Senior righthander Charlie Law went six innings in Rutgers’ 7-0 loss Sunday to Miami. Law, who underwent Tommy John surgery in 2010, started on the mound for the first time since his sophomore season when he redshirted. THE DAILY TARGUM, APRIL 2012

Senior returns as starter after two-year absence BY BRADLY DERECHAILO ASSOCIATE SPORTS EDITOR

For Charlie Law, Sunday has left a bittersweet taste in the senior righthander’s mouth. “I would have liked a better result out of it, but it felt good to go out there and compete again,” he said. Law lasted six innings in the Rutgers baseball team’s 7-0 loss to Miami, completing a three-game sweep by the Hurricanes. And although he allowed four runs on six hits, it was his first start since the 2010 season. Head coach Fred Hill saw a lot of positives from the Mainland, N.J., native for the amount of time between his last two starts. Hill had problems with where the ball was landing. “Charlie Law was throwing the ball really well, but his location has to be better,” Hill said. “He kept the ball down pretty well, and I think he is going to be a plus for us.” Law issued two walks in his six innings of work, a statistic Hill said affected his whole pitching staff in the series. In Law’s case, Hill chalks it up to the lack of exposure Law has had in a starting capacity.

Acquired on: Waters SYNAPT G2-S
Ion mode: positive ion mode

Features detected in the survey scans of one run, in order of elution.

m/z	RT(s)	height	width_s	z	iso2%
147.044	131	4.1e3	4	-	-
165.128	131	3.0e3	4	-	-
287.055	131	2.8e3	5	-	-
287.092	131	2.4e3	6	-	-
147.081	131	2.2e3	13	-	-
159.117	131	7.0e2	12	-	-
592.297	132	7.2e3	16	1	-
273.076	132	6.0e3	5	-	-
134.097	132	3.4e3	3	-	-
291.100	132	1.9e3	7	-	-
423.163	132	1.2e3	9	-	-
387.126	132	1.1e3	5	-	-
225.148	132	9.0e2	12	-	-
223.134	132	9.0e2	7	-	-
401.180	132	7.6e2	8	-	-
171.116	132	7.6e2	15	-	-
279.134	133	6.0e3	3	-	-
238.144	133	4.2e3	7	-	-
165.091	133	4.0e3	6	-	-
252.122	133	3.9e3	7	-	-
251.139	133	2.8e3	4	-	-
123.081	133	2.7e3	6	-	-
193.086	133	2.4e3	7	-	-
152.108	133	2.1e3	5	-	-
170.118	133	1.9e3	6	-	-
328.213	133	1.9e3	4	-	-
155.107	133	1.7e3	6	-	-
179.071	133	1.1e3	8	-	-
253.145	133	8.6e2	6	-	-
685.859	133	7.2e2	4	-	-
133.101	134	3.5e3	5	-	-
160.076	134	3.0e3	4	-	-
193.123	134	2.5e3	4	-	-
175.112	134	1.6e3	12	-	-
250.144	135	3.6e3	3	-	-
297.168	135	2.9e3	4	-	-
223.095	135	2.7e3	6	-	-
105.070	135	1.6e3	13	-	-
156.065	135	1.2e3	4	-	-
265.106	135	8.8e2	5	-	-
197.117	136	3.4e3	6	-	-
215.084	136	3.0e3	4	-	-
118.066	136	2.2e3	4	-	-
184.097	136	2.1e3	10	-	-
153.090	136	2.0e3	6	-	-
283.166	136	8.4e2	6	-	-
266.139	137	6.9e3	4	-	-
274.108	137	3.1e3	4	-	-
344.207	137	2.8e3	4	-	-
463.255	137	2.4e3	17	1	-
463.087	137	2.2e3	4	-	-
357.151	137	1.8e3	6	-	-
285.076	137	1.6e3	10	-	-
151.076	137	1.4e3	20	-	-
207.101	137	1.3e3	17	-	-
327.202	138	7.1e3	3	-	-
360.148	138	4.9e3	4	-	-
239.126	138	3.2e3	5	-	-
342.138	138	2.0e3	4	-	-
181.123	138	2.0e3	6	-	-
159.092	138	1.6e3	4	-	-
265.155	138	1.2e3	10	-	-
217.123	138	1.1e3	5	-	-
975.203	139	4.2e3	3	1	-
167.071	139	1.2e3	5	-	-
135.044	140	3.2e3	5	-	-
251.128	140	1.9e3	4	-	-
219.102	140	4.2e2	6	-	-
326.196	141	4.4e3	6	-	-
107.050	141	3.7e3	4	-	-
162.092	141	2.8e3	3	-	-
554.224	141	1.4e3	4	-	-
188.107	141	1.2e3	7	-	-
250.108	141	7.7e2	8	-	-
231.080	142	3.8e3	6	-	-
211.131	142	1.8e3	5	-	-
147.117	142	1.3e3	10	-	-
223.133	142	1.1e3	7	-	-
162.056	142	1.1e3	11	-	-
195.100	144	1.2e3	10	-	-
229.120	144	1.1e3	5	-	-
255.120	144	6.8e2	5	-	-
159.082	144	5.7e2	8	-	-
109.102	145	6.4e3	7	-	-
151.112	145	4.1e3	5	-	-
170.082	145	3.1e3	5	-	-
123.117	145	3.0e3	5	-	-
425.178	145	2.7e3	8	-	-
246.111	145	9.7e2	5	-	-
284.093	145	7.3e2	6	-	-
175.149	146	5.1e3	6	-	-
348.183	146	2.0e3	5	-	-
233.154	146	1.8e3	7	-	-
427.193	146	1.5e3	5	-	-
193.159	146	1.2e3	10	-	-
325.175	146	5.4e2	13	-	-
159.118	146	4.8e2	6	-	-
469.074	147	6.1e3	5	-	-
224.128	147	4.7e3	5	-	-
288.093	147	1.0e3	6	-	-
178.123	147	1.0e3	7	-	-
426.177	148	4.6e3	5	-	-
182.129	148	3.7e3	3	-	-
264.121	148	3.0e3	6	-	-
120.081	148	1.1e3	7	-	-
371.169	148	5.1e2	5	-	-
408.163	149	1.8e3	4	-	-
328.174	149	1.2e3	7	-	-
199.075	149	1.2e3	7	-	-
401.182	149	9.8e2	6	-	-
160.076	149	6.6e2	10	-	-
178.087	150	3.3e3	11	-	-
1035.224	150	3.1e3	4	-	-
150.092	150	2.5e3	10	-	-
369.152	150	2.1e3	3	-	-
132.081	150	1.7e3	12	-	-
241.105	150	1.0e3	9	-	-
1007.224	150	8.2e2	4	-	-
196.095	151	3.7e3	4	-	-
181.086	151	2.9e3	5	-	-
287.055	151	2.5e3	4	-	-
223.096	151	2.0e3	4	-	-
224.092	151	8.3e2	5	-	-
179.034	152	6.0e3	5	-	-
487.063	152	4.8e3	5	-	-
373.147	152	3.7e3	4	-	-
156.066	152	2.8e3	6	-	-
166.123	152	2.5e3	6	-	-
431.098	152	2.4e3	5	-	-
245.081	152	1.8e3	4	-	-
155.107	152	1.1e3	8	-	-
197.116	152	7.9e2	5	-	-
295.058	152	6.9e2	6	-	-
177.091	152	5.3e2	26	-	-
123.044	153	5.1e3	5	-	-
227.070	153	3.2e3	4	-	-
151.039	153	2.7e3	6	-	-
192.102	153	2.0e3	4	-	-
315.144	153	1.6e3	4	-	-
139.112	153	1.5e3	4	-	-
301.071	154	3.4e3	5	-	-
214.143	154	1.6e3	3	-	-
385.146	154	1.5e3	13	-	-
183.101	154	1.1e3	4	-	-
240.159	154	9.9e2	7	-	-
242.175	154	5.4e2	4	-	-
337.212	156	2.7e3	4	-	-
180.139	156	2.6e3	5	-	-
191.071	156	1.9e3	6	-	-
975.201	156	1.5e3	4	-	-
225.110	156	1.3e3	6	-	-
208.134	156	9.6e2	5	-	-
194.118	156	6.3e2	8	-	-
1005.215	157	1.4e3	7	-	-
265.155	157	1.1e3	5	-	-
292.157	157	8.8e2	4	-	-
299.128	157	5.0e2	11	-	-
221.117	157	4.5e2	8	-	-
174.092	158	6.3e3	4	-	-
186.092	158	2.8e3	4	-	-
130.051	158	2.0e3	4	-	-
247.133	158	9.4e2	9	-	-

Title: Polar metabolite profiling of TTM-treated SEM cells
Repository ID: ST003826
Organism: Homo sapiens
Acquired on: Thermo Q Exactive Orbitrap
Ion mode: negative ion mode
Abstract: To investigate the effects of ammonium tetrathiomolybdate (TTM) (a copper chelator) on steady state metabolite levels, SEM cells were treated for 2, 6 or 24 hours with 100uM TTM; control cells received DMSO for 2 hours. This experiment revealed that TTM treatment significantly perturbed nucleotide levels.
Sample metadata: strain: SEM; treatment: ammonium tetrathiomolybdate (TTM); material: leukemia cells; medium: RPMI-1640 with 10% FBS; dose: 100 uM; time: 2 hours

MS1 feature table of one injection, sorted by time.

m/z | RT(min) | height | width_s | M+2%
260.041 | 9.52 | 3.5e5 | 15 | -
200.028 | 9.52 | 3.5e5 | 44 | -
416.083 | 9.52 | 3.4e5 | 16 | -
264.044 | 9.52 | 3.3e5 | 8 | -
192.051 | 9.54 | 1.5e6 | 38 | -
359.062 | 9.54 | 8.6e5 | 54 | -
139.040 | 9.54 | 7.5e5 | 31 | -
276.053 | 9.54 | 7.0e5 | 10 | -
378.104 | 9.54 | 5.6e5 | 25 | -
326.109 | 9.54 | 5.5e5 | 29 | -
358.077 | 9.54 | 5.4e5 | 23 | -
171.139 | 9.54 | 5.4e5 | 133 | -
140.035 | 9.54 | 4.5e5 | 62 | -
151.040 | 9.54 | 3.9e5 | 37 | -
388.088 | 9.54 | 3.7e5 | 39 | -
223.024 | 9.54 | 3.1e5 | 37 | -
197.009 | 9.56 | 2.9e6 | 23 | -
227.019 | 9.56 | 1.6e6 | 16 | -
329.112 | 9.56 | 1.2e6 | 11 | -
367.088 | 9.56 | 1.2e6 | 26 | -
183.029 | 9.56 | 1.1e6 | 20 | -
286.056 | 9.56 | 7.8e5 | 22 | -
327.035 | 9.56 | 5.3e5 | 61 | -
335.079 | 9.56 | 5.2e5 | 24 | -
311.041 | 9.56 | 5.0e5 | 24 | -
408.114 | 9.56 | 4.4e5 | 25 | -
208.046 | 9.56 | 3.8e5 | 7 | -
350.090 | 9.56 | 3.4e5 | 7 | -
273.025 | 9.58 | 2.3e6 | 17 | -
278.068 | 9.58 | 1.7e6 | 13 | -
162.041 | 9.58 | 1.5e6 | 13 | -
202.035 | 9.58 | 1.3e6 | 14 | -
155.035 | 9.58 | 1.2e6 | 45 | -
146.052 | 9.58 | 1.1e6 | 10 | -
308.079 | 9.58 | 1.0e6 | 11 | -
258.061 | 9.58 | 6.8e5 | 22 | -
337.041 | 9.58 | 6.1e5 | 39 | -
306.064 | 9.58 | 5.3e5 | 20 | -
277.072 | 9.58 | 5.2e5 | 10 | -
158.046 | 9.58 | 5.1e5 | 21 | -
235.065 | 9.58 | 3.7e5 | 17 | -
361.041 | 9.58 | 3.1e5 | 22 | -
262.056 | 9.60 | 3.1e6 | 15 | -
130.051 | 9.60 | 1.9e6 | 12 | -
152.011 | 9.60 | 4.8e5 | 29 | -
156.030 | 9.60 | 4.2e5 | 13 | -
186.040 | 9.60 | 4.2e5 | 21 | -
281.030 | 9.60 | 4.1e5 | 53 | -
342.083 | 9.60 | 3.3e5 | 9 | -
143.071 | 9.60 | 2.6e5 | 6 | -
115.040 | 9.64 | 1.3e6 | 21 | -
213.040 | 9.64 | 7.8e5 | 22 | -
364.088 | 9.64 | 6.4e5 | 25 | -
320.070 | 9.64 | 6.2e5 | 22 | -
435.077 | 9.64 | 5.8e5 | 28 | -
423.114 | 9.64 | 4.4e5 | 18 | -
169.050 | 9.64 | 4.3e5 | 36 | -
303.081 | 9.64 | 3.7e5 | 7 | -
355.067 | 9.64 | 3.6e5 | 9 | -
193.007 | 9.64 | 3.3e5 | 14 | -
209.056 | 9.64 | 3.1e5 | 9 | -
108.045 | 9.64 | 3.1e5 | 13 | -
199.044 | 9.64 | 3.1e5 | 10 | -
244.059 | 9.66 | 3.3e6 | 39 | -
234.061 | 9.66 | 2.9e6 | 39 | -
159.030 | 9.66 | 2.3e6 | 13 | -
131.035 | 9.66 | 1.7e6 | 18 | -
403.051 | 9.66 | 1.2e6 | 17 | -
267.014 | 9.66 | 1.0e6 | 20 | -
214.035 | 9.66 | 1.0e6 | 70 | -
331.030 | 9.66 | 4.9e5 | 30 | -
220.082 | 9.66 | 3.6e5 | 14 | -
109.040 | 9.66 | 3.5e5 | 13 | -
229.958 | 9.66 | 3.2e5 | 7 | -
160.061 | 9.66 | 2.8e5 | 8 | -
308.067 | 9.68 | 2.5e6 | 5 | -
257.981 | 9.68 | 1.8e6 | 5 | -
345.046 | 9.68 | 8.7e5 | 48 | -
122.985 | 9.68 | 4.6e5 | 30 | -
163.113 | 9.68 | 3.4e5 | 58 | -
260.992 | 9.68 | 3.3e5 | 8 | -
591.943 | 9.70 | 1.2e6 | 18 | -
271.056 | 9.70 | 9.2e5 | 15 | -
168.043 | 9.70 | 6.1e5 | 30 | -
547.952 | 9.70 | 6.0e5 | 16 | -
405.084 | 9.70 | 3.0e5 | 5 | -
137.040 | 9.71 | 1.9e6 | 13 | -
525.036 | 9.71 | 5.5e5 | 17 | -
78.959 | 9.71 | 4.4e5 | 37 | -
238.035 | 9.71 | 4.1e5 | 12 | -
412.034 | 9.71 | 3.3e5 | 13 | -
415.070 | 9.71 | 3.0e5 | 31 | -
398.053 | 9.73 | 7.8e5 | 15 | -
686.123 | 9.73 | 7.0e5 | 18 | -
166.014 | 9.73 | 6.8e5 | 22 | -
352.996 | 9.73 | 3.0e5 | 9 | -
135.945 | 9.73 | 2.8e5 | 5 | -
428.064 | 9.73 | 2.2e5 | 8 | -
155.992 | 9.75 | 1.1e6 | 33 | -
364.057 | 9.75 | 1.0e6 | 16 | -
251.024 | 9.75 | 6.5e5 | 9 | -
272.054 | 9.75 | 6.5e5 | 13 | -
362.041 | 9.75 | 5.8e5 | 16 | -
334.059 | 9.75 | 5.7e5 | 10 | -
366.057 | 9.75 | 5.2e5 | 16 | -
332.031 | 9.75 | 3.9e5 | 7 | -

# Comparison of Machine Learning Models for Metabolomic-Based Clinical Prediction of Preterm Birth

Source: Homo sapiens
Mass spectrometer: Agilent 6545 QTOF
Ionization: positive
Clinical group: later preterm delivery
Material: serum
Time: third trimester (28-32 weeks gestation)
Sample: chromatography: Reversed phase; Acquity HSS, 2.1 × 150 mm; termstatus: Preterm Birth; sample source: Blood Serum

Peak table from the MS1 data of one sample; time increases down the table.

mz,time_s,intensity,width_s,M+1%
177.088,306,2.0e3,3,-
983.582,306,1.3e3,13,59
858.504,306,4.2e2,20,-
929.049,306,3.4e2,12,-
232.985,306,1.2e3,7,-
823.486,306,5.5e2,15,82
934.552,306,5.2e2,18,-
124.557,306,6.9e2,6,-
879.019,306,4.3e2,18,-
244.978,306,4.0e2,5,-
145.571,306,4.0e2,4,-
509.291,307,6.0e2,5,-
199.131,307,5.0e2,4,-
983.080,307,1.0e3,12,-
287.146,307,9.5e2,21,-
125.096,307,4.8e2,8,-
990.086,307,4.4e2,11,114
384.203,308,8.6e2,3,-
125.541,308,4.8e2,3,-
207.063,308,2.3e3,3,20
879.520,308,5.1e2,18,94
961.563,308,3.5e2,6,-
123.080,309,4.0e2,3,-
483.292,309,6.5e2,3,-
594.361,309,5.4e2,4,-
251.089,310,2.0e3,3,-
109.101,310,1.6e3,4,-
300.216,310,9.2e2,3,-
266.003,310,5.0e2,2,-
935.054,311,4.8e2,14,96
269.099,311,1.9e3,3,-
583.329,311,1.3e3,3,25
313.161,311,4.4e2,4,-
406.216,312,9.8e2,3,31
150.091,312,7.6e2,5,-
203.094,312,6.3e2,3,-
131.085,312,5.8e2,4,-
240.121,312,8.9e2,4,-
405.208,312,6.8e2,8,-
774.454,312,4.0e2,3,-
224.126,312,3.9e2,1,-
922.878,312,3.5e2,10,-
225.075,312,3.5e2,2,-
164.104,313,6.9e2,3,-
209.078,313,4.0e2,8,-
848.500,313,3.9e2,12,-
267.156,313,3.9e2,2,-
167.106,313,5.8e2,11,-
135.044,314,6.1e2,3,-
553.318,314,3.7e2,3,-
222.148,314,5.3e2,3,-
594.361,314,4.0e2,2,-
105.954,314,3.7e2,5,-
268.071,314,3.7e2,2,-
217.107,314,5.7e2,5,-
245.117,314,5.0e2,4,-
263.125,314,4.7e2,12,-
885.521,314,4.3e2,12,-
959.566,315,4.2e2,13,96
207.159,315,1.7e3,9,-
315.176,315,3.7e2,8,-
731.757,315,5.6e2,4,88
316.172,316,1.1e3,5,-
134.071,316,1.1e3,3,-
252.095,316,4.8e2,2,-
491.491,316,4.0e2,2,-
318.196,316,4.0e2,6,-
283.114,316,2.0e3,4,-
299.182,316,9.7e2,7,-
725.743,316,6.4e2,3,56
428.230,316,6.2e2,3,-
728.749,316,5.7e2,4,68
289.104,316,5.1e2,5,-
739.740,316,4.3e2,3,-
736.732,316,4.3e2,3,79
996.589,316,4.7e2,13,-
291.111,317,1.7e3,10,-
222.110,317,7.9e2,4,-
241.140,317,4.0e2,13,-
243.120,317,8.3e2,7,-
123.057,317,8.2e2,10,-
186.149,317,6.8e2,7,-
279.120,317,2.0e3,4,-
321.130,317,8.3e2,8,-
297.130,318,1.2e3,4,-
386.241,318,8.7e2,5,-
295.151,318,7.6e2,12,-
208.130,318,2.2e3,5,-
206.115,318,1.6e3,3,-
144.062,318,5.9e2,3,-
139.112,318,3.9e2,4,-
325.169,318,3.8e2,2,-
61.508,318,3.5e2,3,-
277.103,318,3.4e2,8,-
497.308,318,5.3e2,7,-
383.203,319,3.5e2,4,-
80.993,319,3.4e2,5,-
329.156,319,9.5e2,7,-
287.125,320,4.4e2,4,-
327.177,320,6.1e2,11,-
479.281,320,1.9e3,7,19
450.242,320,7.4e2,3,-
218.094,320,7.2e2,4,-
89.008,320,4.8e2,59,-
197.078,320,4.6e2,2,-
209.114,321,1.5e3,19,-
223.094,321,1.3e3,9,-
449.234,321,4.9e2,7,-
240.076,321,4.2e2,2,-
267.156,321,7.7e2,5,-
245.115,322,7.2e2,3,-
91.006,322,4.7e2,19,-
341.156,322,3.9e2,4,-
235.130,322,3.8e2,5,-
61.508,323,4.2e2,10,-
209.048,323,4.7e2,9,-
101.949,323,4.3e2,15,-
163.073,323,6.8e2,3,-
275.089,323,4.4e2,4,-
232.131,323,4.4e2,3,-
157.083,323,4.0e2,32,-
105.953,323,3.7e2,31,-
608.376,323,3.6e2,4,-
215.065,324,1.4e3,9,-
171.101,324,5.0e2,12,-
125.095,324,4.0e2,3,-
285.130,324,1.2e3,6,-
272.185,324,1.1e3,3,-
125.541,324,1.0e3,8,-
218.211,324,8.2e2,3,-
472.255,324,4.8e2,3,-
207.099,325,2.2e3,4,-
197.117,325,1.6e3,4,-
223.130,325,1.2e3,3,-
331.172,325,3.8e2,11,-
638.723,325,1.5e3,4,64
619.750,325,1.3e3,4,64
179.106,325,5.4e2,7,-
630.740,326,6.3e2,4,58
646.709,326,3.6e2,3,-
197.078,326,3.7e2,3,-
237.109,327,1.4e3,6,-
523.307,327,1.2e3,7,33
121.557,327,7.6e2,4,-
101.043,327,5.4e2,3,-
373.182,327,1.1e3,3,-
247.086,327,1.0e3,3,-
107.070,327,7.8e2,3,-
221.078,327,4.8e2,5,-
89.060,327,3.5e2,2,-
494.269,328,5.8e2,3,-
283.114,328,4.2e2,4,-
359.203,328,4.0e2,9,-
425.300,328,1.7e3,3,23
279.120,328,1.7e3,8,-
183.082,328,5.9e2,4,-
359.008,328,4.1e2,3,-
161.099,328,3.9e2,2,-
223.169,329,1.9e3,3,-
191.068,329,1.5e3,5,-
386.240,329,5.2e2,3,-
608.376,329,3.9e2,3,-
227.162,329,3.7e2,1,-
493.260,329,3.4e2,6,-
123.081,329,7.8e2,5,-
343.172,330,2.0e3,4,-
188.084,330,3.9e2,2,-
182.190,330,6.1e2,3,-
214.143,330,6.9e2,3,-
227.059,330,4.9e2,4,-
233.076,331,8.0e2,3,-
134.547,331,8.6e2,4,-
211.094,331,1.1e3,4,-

“The key thing is location,” Hill said. “He hasn’t been on the mound for so long and made some pitches with good velocity — just in the wrong spot.” After suf fering an arm injur y during his sophomore season in 2010, Law under went Tommy John surger y to repair the damage. Hill redshir ted him for the 2011 season and Law returned to action last year, primarily as a designated hitter and relief pitcher. He made 11 appearances out of the bullpen, compiled a 6.35 ERA and went 1-3 in limited action on the hill. His presence last season was more on the offensive side, where he batted .273 with two home runs and 19 RBI. Law was the Knights’ secondleading hitter against Miami over the weekend, with a .333 average, worse than only sophomore outfielder Vinny Zarrillo’s. But making his debut as a starter was Law’s biggest vindication. “After last season, my role was jumping around as a relief pitcher and with having the injury,” Law said. “It felt good to come out and establish myself as a starter.” The No. 3 spot in the starting